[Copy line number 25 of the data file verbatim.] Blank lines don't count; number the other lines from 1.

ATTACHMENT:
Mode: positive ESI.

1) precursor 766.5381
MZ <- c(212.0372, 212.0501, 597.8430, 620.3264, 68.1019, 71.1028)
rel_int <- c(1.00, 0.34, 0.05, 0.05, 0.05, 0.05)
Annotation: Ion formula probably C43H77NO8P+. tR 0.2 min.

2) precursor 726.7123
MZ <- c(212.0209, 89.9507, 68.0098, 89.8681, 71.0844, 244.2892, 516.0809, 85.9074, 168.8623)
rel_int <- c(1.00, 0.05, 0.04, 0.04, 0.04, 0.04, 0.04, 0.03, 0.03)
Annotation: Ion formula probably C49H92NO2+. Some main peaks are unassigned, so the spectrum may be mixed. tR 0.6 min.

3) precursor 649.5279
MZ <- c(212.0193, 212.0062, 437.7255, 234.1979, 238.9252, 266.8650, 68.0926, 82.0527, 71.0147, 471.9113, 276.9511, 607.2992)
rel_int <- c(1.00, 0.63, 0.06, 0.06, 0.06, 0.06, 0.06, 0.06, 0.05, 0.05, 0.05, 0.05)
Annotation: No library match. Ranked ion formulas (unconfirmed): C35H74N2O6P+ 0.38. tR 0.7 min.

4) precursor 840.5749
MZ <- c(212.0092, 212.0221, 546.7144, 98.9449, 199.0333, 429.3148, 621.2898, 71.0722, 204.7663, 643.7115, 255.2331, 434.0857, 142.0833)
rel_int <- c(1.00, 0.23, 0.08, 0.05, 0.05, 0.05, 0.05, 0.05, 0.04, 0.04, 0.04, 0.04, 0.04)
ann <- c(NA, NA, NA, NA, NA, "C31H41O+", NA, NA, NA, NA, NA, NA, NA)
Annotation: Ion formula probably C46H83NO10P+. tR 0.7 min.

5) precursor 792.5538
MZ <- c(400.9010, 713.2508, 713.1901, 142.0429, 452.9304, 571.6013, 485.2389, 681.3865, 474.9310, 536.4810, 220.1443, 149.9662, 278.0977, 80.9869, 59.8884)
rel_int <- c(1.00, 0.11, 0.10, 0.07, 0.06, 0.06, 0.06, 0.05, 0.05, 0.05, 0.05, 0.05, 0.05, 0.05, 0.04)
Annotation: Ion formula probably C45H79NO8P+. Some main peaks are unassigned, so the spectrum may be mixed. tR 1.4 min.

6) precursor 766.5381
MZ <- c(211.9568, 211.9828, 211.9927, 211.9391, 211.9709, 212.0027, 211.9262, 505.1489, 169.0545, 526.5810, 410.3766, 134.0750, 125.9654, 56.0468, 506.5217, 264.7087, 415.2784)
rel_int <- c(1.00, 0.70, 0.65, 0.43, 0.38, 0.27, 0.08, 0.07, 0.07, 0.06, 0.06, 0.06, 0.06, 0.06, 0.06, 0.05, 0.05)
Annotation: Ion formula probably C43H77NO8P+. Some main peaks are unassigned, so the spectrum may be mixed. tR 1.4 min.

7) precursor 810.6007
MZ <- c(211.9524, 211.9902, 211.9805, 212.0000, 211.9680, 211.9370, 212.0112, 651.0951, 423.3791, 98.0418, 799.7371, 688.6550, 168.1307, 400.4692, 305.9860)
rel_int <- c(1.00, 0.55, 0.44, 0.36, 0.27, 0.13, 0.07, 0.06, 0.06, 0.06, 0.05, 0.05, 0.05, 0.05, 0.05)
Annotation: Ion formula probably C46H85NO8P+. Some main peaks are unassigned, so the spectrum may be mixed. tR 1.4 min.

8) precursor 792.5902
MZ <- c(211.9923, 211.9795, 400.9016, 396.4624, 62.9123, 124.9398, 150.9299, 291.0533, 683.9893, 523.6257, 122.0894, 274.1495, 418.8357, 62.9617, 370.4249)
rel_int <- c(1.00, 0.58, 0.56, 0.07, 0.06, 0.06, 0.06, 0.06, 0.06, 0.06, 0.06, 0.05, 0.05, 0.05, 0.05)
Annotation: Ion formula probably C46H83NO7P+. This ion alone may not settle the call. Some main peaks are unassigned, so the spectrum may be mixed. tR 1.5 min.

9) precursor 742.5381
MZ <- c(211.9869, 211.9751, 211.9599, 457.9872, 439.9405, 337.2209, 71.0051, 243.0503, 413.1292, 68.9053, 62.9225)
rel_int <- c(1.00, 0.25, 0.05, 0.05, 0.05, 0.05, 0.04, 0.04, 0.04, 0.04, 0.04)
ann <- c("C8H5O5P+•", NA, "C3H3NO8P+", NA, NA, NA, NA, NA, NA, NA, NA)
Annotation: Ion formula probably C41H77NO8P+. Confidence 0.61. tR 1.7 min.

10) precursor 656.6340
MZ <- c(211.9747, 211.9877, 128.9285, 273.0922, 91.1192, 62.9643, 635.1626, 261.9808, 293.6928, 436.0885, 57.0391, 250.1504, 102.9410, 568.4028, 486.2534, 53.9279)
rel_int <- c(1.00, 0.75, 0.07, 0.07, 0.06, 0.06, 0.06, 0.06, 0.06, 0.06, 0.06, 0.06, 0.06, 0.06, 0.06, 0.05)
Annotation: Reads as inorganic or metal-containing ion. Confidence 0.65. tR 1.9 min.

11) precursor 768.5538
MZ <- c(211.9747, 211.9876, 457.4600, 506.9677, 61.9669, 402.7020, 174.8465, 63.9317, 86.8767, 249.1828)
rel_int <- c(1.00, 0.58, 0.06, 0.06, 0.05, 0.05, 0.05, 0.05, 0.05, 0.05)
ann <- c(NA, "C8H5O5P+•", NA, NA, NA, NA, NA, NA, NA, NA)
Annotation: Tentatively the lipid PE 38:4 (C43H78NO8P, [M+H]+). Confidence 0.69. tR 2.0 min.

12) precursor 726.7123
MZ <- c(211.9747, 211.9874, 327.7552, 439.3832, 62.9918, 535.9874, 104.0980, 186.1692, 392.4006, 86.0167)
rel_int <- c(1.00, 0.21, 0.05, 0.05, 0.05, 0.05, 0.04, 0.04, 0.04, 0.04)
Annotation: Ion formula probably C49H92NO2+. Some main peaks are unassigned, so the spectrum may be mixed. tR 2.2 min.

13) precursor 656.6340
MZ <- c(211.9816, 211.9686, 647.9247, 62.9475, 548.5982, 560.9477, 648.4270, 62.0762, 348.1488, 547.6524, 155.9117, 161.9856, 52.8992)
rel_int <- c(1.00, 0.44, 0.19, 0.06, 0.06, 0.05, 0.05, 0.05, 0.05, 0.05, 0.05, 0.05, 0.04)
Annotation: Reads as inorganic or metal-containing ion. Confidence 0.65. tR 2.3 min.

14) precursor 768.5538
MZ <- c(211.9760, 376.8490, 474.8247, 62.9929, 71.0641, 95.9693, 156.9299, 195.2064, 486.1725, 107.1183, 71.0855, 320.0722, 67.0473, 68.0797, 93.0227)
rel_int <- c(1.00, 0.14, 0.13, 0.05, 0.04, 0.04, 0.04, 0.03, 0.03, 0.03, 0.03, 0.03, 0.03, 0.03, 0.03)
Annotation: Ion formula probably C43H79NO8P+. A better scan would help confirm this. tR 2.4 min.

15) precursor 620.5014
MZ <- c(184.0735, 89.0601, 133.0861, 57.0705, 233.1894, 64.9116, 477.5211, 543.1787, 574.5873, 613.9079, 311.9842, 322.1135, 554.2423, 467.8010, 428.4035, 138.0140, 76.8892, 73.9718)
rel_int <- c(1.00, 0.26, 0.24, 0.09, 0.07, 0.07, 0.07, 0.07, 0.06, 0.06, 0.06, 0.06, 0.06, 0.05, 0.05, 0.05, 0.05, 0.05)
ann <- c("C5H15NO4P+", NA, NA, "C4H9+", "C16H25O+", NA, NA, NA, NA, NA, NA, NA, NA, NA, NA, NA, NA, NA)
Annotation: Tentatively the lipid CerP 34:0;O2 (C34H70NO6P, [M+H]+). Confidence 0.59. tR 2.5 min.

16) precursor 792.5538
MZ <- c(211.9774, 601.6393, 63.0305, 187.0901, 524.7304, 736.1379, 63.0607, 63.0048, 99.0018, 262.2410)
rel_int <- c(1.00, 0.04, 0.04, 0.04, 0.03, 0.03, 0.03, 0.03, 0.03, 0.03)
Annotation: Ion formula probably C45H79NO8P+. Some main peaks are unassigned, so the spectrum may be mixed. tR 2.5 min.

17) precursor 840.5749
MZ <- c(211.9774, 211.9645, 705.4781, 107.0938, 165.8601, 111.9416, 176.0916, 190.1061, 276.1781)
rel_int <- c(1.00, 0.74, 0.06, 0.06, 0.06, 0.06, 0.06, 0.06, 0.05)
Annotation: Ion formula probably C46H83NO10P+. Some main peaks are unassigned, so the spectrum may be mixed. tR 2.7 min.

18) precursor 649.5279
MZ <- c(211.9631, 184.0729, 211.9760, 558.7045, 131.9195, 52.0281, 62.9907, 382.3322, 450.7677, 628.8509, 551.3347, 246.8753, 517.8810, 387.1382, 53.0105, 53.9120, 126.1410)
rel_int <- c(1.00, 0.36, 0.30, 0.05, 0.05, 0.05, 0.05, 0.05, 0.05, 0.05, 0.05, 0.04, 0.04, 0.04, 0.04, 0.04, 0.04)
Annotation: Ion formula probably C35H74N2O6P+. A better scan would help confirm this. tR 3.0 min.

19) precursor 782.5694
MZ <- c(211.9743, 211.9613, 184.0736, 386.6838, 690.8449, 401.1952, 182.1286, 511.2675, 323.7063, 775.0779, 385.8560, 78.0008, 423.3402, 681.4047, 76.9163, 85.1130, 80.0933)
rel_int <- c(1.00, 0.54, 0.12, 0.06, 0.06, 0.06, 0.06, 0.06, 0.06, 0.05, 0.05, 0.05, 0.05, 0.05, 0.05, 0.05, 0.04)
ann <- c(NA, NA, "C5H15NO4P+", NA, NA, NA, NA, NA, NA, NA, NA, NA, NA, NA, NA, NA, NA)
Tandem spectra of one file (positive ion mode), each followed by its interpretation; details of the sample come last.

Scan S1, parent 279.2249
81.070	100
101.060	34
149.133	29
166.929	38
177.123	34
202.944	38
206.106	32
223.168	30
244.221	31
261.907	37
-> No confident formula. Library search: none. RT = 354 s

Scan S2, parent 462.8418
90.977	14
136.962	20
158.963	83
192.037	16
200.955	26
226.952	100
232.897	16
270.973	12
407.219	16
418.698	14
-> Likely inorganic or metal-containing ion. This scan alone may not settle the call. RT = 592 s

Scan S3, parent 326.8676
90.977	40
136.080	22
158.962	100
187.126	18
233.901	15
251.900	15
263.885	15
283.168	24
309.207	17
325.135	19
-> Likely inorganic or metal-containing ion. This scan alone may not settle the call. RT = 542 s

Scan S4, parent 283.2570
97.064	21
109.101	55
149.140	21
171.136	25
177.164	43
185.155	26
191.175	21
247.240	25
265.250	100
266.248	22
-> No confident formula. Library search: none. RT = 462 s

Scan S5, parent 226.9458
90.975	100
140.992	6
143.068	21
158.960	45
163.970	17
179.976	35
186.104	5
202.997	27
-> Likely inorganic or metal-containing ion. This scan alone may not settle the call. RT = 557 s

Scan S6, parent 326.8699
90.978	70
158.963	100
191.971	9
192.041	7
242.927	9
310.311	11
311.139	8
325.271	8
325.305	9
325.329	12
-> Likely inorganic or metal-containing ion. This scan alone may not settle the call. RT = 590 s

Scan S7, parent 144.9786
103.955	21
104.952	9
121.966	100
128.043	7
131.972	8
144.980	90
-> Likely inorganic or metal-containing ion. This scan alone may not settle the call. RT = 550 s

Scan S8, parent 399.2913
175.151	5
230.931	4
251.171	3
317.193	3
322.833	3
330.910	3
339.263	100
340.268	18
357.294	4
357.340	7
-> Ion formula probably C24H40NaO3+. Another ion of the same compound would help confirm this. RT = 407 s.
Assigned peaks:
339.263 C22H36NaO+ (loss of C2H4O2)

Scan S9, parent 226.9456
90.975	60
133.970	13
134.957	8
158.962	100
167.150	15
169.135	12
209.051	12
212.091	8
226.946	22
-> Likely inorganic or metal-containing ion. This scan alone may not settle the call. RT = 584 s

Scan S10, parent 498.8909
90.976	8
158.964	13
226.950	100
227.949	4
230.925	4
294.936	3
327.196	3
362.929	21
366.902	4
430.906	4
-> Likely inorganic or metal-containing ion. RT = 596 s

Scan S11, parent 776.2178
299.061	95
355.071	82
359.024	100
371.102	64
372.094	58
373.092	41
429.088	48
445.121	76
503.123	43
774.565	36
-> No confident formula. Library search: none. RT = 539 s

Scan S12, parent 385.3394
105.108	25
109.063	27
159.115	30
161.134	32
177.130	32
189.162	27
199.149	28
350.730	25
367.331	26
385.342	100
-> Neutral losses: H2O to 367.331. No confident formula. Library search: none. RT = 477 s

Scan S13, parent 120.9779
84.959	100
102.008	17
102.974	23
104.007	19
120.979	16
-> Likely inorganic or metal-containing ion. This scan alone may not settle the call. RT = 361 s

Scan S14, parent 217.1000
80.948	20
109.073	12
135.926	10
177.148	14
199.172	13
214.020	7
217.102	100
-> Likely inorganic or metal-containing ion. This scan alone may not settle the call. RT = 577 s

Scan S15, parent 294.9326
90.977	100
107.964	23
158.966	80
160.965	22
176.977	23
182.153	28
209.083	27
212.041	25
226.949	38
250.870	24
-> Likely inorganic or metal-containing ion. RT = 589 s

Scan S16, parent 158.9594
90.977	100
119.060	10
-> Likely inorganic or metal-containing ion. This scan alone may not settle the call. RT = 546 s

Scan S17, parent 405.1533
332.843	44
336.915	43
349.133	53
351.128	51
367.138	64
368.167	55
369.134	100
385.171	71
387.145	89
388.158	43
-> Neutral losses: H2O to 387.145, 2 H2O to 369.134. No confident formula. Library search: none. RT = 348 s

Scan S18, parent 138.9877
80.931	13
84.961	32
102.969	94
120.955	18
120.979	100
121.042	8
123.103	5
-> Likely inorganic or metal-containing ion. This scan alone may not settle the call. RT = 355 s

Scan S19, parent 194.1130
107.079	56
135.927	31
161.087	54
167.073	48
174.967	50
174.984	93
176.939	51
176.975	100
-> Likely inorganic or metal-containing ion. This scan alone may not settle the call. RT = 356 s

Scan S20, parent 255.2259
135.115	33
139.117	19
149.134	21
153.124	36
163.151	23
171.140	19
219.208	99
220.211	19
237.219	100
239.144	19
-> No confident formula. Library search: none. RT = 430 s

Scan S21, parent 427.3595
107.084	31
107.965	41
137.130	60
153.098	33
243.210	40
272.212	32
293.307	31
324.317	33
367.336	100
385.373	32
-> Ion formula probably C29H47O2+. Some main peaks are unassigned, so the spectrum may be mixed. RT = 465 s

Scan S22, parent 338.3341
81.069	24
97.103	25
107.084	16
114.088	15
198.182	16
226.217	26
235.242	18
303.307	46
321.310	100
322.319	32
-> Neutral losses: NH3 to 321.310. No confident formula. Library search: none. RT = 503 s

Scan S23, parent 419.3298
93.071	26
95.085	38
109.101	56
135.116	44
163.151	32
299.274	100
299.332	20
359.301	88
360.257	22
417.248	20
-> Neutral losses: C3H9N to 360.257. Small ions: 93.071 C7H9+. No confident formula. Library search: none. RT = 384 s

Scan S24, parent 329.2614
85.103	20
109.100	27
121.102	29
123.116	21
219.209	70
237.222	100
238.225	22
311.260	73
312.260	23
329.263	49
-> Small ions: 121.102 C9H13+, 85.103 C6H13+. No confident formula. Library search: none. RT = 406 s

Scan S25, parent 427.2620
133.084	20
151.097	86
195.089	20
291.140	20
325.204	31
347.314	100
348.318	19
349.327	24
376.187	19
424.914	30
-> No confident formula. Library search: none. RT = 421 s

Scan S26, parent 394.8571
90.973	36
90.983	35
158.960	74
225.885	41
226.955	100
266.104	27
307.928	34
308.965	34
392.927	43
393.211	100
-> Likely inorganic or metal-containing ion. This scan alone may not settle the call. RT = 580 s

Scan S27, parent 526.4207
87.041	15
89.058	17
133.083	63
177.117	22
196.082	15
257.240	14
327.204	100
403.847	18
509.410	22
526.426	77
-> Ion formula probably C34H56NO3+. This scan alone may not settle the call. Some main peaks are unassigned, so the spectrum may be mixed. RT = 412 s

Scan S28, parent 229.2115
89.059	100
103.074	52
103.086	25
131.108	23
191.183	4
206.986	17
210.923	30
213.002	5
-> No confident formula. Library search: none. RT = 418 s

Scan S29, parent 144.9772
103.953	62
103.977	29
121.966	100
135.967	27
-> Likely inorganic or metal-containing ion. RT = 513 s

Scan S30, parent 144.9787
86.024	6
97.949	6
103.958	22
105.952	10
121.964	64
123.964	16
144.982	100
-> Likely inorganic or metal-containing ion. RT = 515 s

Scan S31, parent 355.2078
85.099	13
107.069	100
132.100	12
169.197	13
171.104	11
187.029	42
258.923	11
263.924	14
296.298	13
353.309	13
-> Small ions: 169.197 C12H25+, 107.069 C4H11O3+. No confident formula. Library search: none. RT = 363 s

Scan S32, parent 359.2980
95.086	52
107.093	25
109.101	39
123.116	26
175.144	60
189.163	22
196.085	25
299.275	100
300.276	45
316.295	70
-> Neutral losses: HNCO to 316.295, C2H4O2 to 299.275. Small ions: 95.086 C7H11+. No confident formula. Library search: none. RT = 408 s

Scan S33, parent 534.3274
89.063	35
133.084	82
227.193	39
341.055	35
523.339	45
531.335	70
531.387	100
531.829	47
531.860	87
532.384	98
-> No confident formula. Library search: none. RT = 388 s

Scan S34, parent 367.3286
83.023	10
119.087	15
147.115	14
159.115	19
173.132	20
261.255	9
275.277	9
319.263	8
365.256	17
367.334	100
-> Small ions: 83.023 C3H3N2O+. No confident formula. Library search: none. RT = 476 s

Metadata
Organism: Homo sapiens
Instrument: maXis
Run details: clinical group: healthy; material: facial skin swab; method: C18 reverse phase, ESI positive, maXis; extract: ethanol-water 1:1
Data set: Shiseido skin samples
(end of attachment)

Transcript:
rel_int <- c(1.00, 0.70, 0.65, 0.43, 0.38, 0.27, 0.08, 0.07, 0.07, 0.06, 0.06, 0.06, 0.06, 0.06, 0.06, 0.05, 0.05)